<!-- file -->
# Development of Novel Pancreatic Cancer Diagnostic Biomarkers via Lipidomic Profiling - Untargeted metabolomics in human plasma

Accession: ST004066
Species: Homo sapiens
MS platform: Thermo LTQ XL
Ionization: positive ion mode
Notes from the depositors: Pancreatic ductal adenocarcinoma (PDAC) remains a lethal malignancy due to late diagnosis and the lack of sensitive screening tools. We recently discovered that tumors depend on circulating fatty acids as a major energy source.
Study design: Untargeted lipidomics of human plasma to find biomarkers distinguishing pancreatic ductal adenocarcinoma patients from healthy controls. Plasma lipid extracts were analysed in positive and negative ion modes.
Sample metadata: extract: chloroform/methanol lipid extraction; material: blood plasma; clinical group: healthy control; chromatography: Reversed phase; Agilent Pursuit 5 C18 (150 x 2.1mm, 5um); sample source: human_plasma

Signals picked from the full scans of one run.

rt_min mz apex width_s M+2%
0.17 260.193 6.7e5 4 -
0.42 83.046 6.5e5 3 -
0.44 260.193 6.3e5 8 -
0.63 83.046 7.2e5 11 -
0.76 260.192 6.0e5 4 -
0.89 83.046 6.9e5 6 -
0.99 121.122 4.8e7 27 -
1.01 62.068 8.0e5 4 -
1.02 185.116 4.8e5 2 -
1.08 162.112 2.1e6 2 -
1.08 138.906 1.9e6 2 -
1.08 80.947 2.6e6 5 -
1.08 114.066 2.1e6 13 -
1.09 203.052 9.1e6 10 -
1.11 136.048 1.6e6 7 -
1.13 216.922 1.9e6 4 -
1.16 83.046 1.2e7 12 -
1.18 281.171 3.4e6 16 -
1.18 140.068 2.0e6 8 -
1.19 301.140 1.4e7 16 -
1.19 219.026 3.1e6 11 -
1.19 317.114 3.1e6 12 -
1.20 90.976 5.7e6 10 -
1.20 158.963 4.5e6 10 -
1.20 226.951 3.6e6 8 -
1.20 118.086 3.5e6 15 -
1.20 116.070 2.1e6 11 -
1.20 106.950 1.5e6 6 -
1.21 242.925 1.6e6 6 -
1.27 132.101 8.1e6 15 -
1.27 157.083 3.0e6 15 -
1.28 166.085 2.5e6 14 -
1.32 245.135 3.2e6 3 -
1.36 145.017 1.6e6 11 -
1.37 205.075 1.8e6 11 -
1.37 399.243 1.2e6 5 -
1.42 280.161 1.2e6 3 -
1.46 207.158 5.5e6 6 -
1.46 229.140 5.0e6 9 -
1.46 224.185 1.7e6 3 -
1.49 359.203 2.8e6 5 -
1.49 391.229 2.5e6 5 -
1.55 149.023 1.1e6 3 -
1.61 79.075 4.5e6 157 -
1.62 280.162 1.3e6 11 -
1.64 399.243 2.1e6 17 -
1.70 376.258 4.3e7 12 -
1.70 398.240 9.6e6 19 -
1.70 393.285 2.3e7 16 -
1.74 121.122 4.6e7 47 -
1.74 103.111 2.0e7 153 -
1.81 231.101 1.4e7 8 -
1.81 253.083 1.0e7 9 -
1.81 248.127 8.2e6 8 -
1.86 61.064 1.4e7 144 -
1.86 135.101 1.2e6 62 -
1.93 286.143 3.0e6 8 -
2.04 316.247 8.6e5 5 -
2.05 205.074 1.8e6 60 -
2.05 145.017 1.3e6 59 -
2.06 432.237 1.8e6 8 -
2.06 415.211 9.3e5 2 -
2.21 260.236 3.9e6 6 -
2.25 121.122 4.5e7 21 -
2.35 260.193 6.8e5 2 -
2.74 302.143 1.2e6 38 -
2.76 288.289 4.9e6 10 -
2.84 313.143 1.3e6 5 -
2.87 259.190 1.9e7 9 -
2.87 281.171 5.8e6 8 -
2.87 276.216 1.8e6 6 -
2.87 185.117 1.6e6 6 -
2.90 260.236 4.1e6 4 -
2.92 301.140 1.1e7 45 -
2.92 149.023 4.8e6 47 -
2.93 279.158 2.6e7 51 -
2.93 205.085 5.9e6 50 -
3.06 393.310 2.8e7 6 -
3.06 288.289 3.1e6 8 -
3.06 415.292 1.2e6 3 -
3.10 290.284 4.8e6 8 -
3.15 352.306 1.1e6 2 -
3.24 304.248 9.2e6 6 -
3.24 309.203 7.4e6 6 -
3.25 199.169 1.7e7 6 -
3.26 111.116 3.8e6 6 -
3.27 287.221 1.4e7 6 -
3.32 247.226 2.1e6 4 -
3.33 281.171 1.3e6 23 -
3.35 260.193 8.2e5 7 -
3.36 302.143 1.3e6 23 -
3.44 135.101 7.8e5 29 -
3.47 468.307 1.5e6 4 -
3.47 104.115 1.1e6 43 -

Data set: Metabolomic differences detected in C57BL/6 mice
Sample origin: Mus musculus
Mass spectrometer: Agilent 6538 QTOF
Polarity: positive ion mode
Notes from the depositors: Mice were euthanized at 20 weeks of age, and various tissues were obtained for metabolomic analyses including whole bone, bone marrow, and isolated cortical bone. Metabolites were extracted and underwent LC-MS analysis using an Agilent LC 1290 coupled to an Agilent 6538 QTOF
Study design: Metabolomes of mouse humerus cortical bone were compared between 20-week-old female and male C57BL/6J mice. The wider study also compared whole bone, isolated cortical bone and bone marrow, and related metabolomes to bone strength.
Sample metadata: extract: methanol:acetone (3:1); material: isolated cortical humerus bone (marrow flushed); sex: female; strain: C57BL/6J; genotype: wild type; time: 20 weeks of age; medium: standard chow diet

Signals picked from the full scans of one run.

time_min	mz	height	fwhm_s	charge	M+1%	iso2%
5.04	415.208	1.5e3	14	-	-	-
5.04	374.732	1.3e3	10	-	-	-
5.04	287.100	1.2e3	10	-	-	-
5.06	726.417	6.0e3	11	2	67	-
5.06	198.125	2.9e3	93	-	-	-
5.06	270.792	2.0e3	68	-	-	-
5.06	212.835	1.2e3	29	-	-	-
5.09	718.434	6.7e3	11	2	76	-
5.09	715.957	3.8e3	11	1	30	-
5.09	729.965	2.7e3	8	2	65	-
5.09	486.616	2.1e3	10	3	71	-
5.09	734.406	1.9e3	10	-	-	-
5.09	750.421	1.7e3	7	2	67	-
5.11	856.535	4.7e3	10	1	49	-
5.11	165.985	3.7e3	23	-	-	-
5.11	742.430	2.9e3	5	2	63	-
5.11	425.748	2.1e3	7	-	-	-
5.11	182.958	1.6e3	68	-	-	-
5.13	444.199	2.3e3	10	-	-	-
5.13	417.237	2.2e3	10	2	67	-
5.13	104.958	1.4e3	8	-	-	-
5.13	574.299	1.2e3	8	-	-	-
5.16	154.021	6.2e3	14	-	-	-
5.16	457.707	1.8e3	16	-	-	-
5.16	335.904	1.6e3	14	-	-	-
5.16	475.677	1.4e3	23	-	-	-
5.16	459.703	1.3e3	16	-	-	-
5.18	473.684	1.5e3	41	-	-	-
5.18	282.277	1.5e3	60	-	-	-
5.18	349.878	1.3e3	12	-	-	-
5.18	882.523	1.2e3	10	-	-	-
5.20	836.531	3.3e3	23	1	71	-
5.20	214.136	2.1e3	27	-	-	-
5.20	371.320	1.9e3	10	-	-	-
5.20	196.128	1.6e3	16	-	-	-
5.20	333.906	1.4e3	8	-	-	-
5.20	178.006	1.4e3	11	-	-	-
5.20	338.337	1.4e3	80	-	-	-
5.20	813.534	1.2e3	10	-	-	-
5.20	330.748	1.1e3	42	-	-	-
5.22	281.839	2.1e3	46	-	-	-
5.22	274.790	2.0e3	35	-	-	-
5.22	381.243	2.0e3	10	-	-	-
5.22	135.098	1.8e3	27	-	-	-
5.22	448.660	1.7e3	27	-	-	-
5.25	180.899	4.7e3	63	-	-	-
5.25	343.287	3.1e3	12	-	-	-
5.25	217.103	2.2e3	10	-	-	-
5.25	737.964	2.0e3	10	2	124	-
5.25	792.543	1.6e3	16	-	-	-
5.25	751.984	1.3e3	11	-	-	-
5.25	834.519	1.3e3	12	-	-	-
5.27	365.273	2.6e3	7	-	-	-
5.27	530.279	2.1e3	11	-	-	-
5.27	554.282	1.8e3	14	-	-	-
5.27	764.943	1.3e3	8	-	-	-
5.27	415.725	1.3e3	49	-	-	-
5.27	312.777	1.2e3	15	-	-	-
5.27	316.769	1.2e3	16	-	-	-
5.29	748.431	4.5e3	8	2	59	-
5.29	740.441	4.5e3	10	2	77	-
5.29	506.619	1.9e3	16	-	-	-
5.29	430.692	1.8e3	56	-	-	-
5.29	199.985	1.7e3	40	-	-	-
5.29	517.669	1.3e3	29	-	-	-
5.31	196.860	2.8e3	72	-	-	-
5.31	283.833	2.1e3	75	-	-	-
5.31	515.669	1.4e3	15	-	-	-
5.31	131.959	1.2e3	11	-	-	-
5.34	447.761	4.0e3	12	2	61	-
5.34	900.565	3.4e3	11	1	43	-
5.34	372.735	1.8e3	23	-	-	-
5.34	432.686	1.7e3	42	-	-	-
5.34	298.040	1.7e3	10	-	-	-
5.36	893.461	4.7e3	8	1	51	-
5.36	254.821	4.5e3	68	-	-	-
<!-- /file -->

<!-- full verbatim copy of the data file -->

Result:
# Development of Novel Pancreatic Cancer Diagnostic Biomarkers via Lipidomic Profiling - Untargeted metabolomics in human plasma

Accession: ST004066
Species: Homo sapiens
MS platform: Thermo LTQ XL
Ionization: positive ion mode
Notes from the depositors: Pancreatic ductal adenocarcinoma (PDAC) remains a lethal malignancy due to late diagnosis and the lack of sensitive screening tools. We recently discovered that tumors depend on circulating fatty acids as a major energy source.
Study design: Untargeted lipidomics of human plasma to find biomarkers distinguishing pancreatic ductal adenocarcinoma patients from healthy controls. Plasma lipid extracts were analysed in positive and negative ion modes.
Sample metadata: extract: chloroform/methanol lipid extraction; material: blood plasma; clinical group: healthy control; chromatography: Reversed phase; Agilent Pursuit 5 C18 (150 x 2.1mm, 5um); sample source: human_plasma

Signals picked from the full scans of one run.

rt_min mz apex width_s M+2%
0.17 260.193 6.7e5 4 -
0.42 83.046 6.5e5 3 -
0.44 260.193 6.3e5 8 -
0.63 83.046 7.2e5 11 -
0.76 260.192 6.0e5 4 -
0.89 83.046 6.9e5 6 -
0.99 121.122 4.8e7 27 -
1.01 62.068 8.0e5 4 -
1.02 185.116 4.8e5 2 -
1.08 162.112 2.1e6 2 -
1.08 138.906 1.9e6 2 -
1.08 80.947 2.6e6 5 -
1.08 114.066 2.1e6 13 -
1.09 203.052 9.1e6 10 -
1.11 136.048 1.6e6 7 -
1.13 216.922 1.9e6 4 -
1.16 83.046 1.2e7 12 -
1.18 281.171 3.4e6 16 -
1.18 140.068 2.0e6 8 -
1.19 301.140 1.4e7 16 -
1.19 219.026 3.1e6 11 -
1.19 317.114 3.1e6 12 -
1.20 90.976 5.7e6 10 -
1.20 158.963 4.5e6 10 -
1.20 226.951 3.6e6 8 -
1.20 118.086 3.5e6 15 -
1.20 116.070 2.1e6 11 -
1.20 106.950 1.5e6 6 -
1.21 242.925 1.6e6 6 -
1.27 132.101 8.1e6 15 -
1.27 157.083 3.0e6 15 -
1.28 166.085 2.5e6 14 -
1.32 245.135 3.2e6 3 -
1.36 145.017 1.6e6 11 -
1.37 205.075 1.8e6 11 -
1.37 399.243 1.2e6 5 -
1.42 280.161 1.2e6 3 -
1.46 207.158 5.5e6 6 -
1.46 229.140 5.0e6 9 -
1.46 224.185 1.7e6 3 -
1.49 359.203 2.8e6 5 -
1.49 391.229 2.5e6 5 -
1.55 149.023 1.1e6 3 -
1.61 79.075 4.5e6 157 -
1.62 280.162 1.3e6 11 -
1.64 399.243 2.1e6 17 -
1.70 376.258 4.3e7 12 -
1.70 398.240 9.6e6 19 -
1.70 393.285 2.3e7 16 -
1.74 121.122 4.6e7 47 -
1.74 103.111 2.0e7 153 -
1.81 231.101 1.4e7 8 -
1.81 253.083 1.0e7 9 -
1.81 248.127 8.2e6 8 -
1.86 61.064 1.4e7 144 -
1.86 135.101 1.2e6 62 -
1.93 286.143 3.0e6 8 -
2.04 316.247 8.6e5 5 -
2.05 205.074 1.8e6 60 -
2.05 145.017 1.3e6 59 -
2.06 432.237 1.8e6 8 -
2.06 415.211 9.3e5 2 -
2.21 260.236 3.9e6 6 -
2.25 121.122 4.5e7 21 -
2.35 260.193 6.8e5 2 -
2.74 302.143 1.2e6 38 -
2.76 288.289 4.9e6 10 -
2.84 313.143 1.3e6 5 -
2.87 259.190 1.9e7 9 -
2.87 281.171 5.8e6 8 -
2.87 276.216 1.8e6 6 -
2.87 185.117 1.6e6 6 -
2.90 260.236 4.1e6 4 -
2.92 301.140 1.1e7 45 -
2.92 149.023 4.8e6 47 -
2.93 279.158 2.6e7 51 -
2.93 205.085 5.9e6 50 -
3.06 393.310 2.8e7 6 -
3.06 288.289 3.1e6 8 -
3.06 415.292 1.2e6 3 -
3.10 290.284 4.8e6 8 -
3.15 352.306 1.1e6 2 -
3.24 304.248 9.2e6 6 -
3.24 309.203 7.4e6 6 -
3.25 199.169 1.7e7 6 -
3.26 111.116 3.8e6 6 -
3.27 287.221 1.4e7 6 -
3.32 247.226 2.1e6 4 -
3.33 281.171 1.3e6 23 -
3.35 260.193 8.2e5 7 -
3.36 302.143 1.3e6 23 -
3.44 135.101 7.8e5 29 -
3.47 468.307 1.5e6 4 -
3.47 104.115 1.1e6 43 -

Data set: Metabolomic differences detected in C57BL/6 mice
Sample origin: Mus musculus
Mass spectrometer: Agilent 6538 QTOF
Polarity: positive ion mode
Notes from the depositors: Mice were euthanized at 20 weeks of age, and various tissues were obtained for metabolomic analyses including whole bone, bone marrow, and isolated cortical bone. Metabolites were extracted and underwent LC-MS analysis using an Agilent LC 1290 coupled to an Agilent 6538 QTOF
Study design: Metabolomes of mouse humerus cortical bone were compared between 20-week-old female and male C57BL/6J mice. The wider study also compared whole bone, isolated cortical bone and bone marrow, and related metabolomes to bone strength.
Sample metadata: extract: methanol:acetone (3:1); material: isolated cortical humerus bone (marrow flushed); sex: female; strain: C57BL/6J; genotype: wild type; time: 20 weeks of age; medium: standard chow diet

Signals picked from the full scans of one run.

time_min	mz	height	fwhm_s	charge	M+1%	iso2%
5.04	415.208	1.5e3	14	-	-	-
5.04	374.732	1.3e3	10	-	-	-
5.04	287.100	1.2e3	10	-	-	-
5.06	726.417	6.0e3	11	2	67	-
5.06	198.125	2.9e3	93	-	-	-
5.06	270.792	2.0e3	68	-	-	-
5.06	212.835	1.2e3	29	-	-	-
5.09	718.434	6.7e3	11	2	76	-
5.09	715.957	3.8e3	11	1	30	-
5.09	729.965	2.7e3	8	2	65	-
5.09	486.616	2.1e3	10	3	71	-
5.09	734.406	1.9e3	10	-	-	-
5.09	750.421	1.7e3	7	2	67	-
5.11	856.535	4.7e3	10	1	49	-
5.11	165.985	3.7e3	23	-	-	-
5.11	742.430	2.9e3	5	2	63	-
5.11	425.748	2.1e3	7	-	-	-
5.11	182.958	1.6e3	68	-	-	-
5.13	444.199	2.3e3	10	-	-	-
5.13	417.237	2.2e3	10	2	67	-
5.13	104.958	1.4e3	8	-	-	-
5.13	574.299	1.2e3	8	-	-	-
5.16	154.021	6.2e3	14	-	-	-
5.16	457.707	1.8e3	16	-	-	-
5.16	335.904	1.6e3	14	-	-	-
5.16	475.677	1.4e3	23	-	-	-
5.16	459.703	1.3e3	16	-	-	-
5.18	473.684	1.5e3	41	-	-	-
5.18	282.277	1.5e3	60	-	-	-
5.18	349.878	1.3e3	12	-	-	-
5.18	882.523	1.2e3	10	-	-	-
5.20	836.531	3.3e3	23	1	71	-
5.20	214.136	2.1e3	27	-	-	-
5.20	371.320	1.9e3	10	-	-	-
5.20	196.128	1.6e3	16	-	-	-
5.20	333.906	1.4e3	8	-	-	-
5.20	178.006	1.4e3	11	-	-	-
5.20	338.337	1.4e3	80	-	-	-
5.20	813.534	1.2e3	10	-	-	-
5.20	330.748	1.1e3	42	-	-	-
5.22	281.839	2.1e3	46	-	-	-
5.22	274.790	2.0e3	35	-	-	-
5.22	381.243	2.0e3	10	-	-	-
5.22	135.098	1.8e3	27	-	-	-
5.22	448.660	1.7e3	27	-	-	-
5.25	180.899	4.7e3	63	-	-	-
5.25	343.287	3.1e3	12	-	-	-
5.25	217.103	2.2e3	10	-	-	-
5.25	737.964	2.0e3	10	2	124	-
5.25	792.543	1.6e3	16	-	-	-
5.25	751.984	1.3e3	11	-	-	-
5.25	834.519	1.3e3	12	-	-	-
5.27	365.273	2.6e3	7	-	-	-
5.27	530.279	2.1e3	11	-	-	-
5.27	554.282	1.8e3	14	-	-	-
5.27	764.943	1.3e3	8	-	-	-
5.27	415.725	1.3e3	49	-	-	-
5.27	312.777	1.2e3	15	-	-	-
5.27	316.769	1.2e3	16	-	-	-
5.29	748.431	4.5e3	8	2	59	-
5.29	740.441	4.5e3	10	2	77	-
5.29	506.619	1.9e3	16	-	-	-
5.29	430.692	1.8e3	56	-	-	-
5.29	199.985	1.7e3	40	-	-	-
5.29	517.669	1.3e3	29	-	-	-
5.31	196.860	2.8e3	72	-	-	-
5.31	283.833	2.1e3	75	-	-	-
5.31	515.669	1.4e3	15	-	-	-
5.31	131.959	1.2e3	11	-	-	-
5.34	447.761	4.0e3	12	2	61	-
5.34	900.565	3.4e3	11	1	43	-
5.34	372.735	1.8e3	23	-	-	-
5.34	432.686	1.7e3	42	-	-	-
5.34	298.040	1.7e3	10	-	-	-
5.36	893.461	4.7e3	8	1	51	-
5.36	254.821	4.5e3	68	-	-	-